Some years ago, there was a skit on TV that depicted a boy and a girl sitting on a playground, talking to each other. The boy in the skit is supposed to be suffering from a physical ailment such that eating things with sugar (like chocolate) is very bad for him. He explains his condition to the girl, but she still pulls out a candy bar and starts eating it in front of him. She holds it out and offers it to him. He tries to refuse:
Boy: I’m not supposed to eat sugar.
Girl (chewing): It’s really good!
Boy: You’re the devil!
The boy winds up eating the entire chocolate bar, and the skit ends with us seeing what happens after he has given in to the temptation.
Each of us has likely faced situations similar to the above. You know you shouldn’t be taking a certain action — it’s bad for you, it’s dishonest, it’s against the Word of God, etc. But then you hear that little whisper that says, “There’s nothing wrong with this.” “Everybody’s doing it.” “You’ll really enjoy it (it’s really good)!”
Hopefully, when this happens, we have the inner strength (buoyed by the Holy Ghost within us) to say, “No! You’re the devil!” And then withstand the temptation.
And, the more often we withstand temptations, the more our spiritual strength grows. We then become better equipped to choose God’s way rather than the enemy’s way when future temptations come.
Jesus Christ had a huge mission to accomplish while He was on earth. Surely, the enemy would do his best to try to derail that mission. So, it was important for Jesus the man to develop His ability to withstand temptations from the devil. So, right after He was baptized, “immediately the Spirit [led] him into the wilderness…to be tempted of the devil” (Mark 1:12, Matthew 4:1).
The three temptations that Jesus was confronted with represent three general temptations that we all face from time to time:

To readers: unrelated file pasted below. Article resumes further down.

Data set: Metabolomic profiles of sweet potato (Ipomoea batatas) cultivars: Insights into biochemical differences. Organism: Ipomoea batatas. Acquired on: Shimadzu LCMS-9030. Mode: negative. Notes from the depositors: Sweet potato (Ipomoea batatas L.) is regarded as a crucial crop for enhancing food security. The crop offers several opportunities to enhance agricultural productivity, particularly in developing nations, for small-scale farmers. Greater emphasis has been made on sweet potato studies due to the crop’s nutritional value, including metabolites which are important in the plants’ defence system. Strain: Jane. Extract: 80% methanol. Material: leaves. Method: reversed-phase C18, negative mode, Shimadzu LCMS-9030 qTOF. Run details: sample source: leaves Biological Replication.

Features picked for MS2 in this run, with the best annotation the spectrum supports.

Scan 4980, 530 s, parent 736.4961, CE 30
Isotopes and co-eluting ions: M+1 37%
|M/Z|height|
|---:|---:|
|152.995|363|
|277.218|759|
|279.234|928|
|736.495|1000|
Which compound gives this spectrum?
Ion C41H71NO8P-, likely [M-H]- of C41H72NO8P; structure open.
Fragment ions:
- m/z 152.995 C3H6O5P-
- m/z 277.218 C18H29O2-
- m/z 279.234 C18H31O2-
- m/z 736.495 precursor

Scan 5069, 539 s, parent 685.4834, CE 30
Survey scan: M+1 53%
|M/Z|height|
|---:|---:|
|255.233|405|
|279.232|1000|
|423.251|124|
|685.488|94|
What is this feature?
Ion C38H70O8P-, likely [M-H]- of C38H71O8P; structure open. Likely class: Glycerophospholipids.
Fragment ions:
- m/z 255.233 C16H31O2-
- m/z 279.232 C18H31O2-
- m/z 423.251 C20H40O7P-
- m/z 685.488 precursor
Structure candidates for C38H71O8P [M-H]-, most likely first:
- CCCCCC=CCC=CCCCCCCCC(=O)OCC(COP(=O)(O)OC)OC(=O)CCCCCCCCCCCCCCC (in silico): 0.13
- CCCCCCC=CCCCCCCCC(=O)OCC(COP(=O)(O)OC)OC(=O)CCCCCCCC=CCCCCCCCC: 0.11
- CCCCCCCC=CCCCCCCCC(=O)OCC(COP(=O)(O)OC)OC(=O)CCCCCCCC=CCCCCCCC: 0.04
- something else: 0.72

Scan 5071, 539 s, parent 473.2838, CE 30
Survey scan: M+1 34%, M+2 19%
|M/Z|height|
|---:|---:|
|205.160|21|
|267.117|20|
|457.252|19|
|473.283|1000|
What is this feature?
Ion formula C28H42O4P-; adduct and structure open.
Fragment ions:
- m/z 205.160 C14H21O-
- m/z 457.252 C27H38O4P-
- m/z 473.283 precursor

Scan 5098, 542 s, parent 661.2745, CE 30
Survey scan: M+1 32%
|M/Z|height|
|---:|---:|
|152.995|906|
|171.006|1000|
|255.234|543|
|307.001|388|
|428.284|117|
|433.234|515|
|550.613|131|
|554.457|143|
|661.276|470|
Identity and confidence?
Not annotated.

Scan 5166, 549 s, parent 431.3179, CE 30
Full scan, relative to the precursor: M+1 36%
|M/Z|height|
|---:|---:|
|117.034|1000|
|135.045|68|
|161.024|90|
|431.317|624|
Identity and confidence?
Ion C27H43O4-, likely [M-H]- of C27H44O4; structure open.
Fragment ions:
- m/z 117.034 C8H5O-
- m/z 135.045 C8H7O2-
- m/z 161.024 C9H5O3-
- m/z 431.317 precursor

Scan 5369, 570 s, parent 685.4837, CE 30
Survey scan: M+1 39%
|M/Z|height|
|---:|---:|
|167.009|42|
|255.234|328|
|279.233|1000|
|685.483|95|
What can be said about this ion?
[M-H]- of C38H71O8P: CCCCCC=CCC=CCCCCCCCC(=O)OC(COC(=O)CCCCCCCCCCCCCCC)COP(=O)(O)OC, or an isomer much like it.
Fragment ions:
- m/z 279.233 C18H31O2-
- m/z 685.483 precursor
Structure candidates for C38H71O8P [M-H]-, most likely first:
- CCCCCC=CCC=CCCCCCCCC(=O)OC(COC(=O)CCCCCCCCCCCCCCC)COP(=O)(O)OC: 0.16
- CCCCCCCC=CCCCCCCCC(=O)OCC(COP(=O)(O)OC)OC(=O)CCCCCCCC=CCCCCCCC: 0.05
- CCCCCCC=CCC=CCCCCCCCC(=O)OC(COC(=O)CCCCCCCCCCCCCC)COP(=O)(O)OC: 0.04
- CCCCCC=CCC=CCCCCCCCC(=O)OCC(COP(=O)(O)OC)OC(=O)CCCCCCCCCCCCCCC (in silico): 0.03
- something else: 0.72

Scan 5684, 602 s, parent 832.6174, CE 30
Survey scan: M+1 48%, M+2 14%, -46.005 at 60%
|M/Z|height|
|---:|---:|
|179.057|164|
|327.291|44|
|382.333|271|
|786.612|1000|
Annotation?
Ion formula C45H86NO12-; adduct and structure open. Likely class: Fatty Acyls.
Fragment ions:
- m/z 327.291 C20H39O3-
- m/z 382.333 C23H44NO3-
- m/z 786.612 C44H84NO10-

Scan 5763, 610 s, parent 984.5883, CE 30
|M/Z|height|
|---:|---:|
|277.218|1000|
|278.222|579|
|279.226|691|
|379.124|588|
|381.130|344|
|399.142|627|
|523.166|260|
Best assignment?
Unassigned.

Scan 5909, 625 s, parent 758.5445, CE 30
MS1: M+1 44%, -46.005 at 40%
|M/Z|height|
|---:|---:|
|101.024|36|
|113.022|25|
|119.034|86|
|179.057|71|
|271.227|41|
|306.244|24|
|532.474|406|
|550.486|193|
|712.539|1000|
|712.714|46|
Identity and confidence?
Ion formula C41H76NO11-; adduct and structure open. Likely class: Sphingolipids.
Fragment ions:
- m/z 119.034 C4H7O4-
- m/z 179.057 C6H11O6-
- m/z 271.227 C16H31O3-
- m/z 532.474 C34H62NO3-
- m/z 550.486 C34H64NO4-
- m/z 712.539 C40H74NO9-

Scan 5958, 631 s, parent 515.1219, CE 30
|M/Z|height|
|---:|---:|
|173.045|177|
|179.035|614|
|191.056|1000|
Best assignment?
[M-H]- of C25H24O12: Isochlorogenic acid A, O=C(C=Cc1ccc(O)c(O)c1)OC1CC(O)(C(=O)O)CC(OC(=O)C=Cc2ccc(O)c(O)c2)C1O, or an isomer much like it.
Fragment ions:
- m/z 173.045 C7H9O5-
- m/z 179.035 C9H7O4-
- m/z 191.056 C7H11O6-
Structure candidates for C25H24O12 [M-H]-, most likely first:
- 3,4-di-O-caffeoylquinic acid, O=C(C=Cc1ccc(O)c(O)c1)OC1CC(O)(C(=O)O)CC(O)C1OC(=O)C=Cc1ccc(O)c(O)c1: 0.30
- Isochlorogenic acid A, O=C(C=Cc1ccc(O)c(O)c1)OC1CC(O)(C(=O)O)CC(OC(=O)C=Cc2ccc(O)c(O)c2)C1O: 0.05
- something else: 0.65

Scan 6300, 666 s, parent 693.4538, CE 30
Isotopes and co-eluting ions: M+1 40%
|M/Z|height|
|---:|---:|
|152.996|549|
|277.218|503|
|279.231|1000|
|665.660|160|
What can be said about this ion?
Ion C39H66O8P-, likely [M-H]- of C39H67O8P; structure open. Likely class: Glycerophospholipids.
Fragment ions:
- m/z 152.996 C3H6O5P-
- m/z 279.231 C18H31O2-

1. The temptation to act for ourselves instead of putting ourselves in God’s hands.
After Jesus had fasted for 40 days, the devil suggested that Jesus turn stones into bread. (“You must be hungry — it’ll be really good!”) But Jesus replied, “Man shall not live by bread alone (what he can do for himself), but by every word of God (what God will do)” (Luke 4:4).
Ever see something you really want? A job, a house, a man or woman? The temptation is to say, “This looks really good. I want it. I can get it. I’m going for it.” The preferred approach for a servant of God is to put the decision in God’s hands. The end result may well be the same, but then it’s God providing for us rather than us taking our own action separate from what may be the will of God.
2. The temptation to tell God what to do (and expect Him to do it).
The devil brought Jesus to the top of the temple and told Him to jump off and have God send angels to catch Him. Jesus replied, “Thou shalt not tempt the Lord thy God” (Matthew 4:7).
Clearly, it would be unwise to intentionally put ourselves in harm’s way and then expect God to come to our rescue. On the one hand, if we don’t know for certain of a harmful condition (and especially if God is directing the action), then we can certainly ask God to protect us as we proceed. But if we are aware that taking a specific action will likely result in a harmful outcome, then we should probably avoid that action.
In general, we should avoid telling God what to do and then expecting Him to do it. Many people have had their faith damaged irreparably by expecting God to deliver what they want and then becoming disillusioned or even angry when it doesn’t come about.
3. The temptation to put things of the world ahead of God.
For the final temptation, the devil showed Jesus all the kingdoms of the world and said it could all belong to Him if He’d just worship the devil. Jesus told the devil to get lost, saying, “Thou shalt worship the Lord thy God, and him only shalt thou serve” (Matthew 4:10).
On the one hand, this may sound like an easy temptation to withstand — we all know not to worship the devil. However, the temptation to put the things of the world ahead of serving God is a very powerful temptation. Sadly, I’ve known many people who have traded away their opportunity to be an active servant of God or even their membership in the church for a whole lot less than all the kingdoms of the world.
Watch out for temptations — they may be disguised as something that looks “really good.”
The advice here is to just say no to anything that causes you to move further away from Christ rather than closer — it’s surely a temptation from the enemy.
And, by the way, don’t feel that you’ve done anything wrong if temptation comes your way. If anything, it probably means that you’re doing something right if the enemy is trying to lure you away. Just build up your ability to withstand temptation — it will cause the enemy to flee.
“Blessed is the man that endureth temptation: for when he is tried, he shall receive the crown of life, which the Lord hath promised to them that love him.” (James 1:12)
This article has undergone ministry review and approval.